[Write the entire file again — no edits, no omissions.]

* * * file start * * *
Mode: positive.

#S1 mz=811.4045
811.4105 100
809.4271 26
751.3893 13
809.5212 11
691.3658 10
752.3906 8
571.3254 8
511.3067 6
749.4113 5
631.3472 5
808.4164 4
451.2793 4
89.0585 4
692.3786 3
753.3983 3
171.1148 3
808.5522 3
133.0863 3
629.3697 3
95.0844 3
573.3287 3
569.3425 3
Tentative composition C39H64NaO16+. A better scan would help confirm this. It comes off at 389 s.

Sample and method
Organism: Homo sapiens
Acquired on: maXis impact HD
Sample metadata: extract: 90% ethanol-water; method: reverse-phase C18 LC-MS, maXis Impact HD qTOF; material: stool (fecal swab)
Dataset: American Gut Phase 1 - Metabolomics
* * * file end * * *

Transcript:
Mode: positive.

#S1 mz=811.4045
811.4105 100
809.4271 26
751.3893 13
809.5212 11
691.3658 10
752.3906 8
571.3254 8
511.3067 6
749.4113 5
631.3472 5
808.4164 4
451.2793 4
89.0585 4
692.3786 3
753.3983 3
171.1148 3
808.5522 3
133.0863 3
629.3697 3
95.0844 3
573.3287 3
569.3425 3
Tentative composition C39H64NaO16+. A better scan would help confirm this. It comes off at 389 s.

Sample and method
Organism: Homo sapiens
Acquired on: maXis impact HD
Sample metadata: extract: 90% ethanol-water; method: reverse-phase C18 LC-MS, maXis Impact HD qTOF; material: stool (fecal swab)
Dataset: American Gut Phase 1 - Metabolomics